Comments on the Budget Request Process

The budget process often begins with an invitation from top management for each division to submit a budget request for the coming year. Division heads pass the invitation along to departments, sections, and subsections, each of which presumably collects requests from below, aggregates them, and passes the result back up the organizational ladder.

This sounds like bottom-up budgeting, but there is an important difference be' tween this procedure and a true bottom-up system. Along with the formal invitation for submission of a budget request, in the iterative system another message is passed down—a much less formal message that carries the following kinds of information: the percent by which the wage bill of the organization will be allowed to be increased, organizational policy on adding to the work force, the general attitude toward capital expenditures, knowledge about which projects and activities are considered to be high priority and which are not, and a number of other matters that, in effect, prescribe a set of limits on lower-level managers. As the budget requests are passed back up the organization, they are carefully inspected for conformity to guidelines. If they do not conform, they are "adjusted," often with little or no consultation with the originating units.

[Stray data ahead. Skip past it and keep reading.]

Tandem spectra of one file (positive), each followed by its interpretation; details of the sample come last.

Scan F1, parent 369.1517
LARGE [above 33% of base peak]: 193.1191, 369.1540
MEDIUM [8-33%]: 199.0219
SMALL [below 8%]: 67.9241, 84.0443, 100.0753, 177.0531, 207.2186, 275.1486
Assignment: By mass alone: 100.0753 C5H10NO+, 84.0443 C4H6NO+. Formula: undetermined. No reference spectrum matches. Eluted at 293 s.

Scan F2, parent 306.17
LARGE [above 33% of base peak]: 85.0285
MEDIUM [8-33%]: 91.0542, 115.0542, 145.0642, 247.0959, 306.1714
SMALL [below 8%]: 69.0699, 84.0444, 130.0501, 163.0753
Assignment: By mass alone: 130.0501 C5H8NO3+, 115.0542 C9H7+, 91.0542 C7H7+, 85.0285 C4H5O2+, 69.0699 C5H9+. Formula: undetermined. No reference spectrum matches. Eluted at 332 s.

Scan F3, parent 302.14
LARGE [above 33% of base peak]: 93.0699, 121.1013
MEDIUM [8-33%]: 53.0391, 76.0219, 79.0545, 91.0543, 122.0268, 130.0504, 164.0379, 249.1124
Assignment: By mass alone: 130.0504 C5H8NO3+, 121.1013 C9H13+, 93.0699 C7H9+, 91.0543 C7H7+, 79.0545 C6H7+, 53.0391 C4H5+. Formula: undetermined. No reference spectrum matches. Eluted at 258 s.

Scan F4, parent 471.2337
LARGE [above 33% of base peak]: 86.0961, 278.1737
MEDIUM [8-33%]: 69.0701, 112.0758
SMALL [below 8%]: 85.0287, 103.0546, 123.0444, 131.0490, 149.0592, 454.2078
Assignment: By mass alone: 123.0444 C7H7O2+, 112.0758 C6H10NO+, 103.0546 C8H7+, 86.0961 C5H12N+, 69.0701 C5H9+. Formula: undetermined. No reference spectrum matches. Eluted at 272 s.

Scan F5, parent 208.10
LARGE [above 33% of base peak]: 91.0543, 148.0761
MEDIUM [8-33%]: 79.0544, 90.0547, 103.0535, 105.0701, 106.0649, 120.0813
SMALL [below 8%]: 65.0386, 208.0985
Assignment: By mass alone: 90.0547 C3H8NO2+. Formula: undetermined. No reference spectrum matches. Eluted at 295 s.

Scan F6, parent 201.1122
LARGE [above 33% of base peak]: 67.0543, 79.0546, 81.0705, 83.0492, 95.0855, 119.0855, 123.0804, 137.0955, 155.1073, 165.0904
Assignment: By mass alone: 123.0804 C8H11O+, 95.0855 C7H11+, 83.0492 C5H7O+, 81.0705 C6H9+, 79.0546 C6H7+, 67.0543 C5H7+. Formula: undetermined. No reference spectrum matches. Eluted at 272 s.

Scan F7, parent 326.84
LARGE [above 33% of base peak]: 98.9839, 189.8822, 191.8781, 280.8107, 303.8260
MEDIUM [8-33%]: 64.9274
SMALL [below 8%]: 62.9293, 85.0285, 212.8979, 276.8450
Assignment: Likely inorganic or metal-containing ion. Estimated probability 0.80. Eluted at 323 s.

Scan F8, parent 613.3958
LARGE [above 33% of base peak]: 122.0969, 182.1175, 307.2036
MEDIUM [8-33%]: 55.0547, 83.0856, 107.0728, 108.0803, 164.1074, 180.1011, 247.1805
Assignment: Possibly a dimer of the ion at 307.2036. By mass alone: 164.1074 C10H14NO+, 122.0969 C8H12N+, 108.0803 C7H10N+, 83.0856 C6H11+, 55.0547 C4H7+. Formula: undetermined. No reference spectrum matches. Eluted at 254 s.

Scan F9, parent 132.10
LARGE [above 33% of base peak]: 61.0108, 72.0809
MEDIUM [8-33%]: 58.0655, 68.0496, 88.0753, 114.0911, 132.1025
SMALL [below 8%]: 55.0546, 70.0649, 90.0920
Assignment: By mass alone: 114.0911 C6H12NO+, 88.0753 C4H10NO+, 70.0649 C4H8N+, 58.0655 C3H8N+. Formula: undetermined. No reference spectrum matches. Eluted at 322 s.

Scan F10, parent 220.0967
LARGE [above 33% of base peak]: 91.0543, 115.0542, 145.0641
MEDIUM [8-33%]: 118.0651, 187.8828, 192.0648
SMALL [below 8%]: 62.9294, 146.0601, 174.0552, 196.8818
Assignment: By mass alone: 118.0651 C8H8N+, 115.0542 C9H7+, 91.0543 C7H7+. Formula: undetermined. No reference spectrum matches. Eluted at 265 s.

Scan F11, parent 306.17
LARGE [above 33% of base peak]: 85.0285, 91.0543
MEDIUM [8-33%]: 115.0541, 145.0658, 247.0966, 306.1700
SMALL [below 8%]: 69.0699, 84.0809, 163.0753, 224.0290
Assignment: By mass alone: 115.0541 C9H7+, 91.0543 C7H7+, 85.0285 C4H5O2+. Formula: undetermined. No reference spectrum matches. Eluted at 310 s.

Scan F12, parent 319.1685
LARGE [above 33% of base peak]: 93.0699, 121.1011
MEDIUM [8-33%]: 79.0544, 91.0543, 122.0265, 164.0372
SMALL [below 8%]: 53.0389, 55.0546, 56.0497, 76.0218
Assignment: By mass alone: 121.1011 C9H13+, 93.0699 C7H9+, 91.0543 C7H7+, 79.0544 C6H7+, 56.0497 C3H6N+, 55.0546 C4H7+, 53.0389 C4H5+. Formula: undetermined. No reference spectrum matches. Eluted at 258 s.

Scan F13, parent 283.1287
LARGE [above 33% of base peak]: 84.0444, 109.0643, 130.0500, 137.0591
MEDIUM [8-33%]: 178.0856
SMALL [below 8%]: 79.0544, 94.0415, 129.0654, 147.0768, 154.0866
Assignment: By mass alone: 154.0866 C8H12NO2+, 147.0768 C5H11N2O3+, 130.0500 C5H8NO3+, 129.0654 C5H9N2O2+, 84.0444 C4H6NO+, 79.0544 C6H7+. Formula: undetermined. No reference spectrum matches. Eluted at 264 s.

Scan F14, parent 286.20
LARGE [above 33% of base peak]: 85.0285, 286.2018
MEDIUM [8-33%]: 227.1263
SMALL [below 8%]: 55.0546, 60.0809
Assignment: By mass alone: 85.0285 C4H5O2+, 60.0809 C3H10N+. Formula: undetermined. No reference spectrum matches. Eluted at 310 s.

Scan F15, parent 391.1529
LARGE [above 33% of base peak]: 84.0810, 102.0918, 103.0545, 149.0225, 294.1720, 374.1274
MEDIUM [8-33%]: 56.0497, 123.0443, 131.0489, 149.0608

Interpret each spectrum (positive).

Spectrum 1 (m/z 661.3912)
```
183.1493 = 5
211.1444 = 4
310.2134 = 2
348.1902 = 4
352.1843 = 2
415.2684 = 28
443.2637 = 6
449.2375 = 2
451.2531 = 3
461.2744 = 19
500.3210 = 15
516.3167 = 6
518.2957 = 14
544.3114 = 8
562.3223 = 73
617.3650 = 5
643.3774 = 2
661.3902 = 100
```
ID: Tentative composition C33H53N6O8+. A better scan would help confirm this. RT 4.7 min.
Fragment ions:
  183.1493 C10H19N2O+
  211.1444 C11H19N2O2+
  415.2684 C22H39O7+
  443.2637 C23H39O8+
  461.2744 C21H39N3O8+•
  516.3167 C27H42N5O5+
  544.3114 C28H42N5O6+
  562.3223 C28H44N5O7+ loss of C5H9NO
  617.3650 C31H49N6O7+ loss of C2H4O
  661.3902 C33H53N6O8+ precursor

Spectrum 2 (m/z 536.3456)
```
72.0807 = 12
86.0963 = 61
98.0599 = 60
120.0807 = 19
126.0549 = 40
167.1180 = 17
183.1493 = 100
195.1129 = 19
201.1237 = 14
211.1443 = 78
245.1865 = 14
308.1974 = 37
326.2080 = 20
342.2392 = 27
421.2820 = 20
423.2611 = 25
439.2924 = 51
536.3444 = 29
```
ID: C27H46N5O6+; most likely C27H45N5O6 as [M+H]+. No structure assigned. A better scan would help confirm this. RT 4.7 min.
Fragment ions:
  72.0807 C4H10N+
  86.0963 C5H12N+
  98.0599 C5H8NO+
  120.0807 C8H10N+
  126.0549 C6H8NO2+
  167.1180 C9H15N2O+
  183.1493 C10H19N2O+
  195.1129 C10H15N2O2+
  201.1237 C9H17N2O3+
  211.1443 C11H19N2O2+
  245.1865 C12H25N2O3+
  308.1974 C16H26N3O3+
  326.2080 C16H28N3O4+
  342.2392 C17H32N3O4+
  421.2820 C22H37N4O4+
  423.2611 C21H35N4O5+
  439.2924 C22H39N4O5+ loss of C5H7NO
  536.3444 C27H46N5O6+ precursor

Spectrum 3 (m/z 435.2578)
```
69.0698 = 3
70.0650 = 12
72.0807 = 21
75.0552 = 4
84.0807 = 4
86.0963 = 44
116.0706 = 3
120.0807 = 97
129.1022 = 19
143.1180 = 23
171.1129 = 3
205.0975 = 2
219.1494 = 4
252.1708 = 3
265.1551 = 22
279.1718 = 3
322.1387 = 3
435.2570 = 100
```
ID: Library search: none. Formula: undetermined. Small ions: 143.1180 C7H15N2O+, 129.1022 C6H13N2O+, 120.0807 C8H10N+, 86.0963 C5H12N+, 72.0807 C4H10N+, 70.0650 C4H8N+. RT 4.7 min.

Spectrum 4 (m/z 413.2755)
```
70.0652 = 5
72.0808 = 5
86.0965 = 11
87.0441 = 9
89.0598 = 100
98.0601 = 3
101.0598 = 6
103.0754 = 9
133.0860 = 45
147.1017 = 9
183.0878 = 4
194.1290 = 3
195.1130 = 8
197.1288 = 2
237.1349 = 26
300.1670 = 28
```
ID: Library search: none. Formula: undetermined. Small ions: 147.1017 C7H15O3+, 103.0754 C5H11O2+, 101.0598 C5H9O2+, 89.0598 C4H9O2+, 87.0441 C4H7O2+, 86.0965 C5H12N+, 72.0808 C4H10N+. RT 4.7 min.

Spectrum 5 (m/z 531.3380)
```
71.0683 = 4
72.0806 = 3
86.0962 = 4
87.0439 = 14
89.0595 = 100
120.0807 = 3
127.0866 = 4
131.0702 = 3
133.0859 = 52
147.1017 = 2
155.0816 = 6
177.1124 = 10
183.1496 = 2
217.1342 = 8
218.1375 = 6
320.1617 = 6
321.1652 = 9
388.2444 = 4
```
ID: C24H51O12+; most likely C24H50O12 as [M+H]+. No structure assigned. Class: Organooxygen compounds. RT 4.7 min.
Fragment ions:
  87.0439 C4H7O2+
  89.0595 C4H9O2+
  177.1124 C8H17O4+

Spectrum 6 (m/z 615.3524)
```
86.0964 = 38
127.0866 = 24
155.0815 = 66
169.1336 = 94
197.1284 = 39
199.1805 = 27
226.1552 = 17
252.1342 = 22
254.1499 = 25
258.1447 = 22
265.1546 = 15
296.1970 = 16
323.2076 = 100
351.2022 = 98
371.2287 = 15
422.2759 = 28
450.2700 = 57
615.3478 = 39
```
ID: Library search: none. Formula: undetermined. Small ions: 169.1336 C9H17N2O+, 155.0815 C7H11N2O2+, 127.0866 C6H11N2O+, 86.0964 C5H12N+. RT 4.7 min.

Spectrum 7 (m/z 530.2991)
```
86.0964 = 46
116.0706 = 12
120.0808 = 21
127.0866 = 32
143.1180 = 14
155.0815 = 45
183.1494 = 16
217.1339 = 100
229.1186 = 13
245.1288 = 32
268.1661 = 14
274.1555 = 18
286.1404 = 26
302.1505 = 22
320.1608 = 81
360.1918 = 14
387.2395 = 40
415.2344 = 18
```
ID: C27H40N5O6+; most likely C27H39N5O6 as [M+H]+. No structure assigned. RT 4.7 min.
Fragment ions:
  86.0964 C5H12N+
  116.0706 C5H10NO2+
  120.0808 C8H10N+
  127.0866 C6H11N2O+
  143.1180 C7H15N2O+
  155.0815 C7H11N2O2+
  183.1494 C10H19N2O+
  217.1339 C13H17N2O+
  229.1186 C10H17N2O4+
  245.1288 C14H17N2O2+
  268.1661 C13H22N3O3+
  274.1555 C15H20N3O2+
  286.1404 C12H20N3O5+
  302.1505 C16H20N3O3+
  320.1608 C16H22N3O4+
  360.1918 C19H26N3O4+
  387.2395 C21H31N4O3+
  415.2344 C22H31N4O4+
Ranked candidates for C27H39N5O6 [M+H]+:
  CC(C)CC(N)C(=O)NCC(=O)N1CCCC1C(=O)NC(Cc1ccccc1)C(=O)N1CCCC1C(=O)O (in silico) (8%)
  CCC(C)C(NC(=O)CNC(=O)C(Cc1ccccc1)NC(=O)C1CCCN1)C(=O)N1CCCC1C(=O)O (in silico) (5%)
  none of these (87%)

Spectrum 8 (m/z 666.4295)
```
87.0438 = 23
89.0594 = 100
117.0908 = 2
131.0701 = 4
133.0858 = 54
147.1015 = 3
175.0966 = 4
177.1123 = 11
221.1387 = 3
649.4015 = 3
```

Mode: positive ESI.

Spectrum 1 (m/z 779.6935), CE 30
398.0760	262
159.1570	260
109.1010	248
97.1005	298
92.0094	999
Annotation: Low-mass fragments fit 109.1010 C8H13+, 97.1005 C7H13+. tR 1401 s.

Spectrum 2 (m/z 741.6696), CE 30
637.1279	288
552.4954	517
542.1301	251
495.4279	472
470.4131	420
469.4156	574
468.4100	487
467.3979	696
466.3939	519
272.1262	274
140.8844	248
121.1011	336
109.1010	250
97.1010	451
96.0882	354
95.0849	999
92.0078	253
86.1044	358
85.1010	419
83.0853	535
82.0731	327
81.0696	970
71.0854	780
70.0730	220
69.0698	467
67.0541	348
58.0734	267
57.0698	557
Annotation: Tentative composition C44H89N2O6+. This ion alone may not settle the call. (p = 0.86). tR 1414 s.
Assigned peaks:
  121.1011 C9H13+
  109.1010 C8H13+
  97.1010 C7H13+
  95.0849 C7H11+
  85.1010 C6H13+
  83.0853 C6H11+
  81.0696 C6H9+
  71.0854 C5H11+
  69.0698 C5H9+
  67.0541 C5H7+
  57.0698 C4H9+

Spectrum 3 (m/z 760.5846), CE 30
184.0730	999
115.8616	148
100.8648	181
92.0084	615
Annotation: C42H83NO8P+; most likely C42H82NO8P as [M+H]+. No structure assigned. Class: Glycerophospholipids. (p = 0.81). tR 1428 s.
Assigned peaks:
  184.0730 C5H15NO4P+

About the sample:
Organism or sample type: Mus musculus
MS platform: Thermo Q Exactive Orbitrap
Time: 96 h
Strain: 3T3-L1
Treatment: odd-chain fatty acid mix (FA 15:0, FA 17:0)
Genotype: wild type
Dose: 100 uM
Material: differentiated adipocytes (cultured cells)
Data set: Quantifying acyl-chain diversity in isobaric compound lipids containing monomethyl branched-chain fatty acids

The less autocratic the organization (and the less pressured it is by current financial exigencies), the greater the probability that this process will allow dialogue and some compromise between managerial levels. Even the most participative firms, however, will not long tolerate lower-level managers who are not sensitive to messages relating to budget limitations. It makes little difference whether budget policy is passed down the system by means of formal, written policy statements or as a haphazard set of oral comments informally transmitted by some senior managers and practically neglected by others; the PM's budget request is expected to conform to policy. Ignorance of the policy is no excuse. Repeated failure to conform will be rewarded with a ticket to corporate Siberia. It is the budget originator's responsibility to find out about budget policy. Again we see the importance of political sensitivity. The PM's channels of communication must be sensitive enough to receive policy signals even in the event that a noncommunicative superior blocks those signals.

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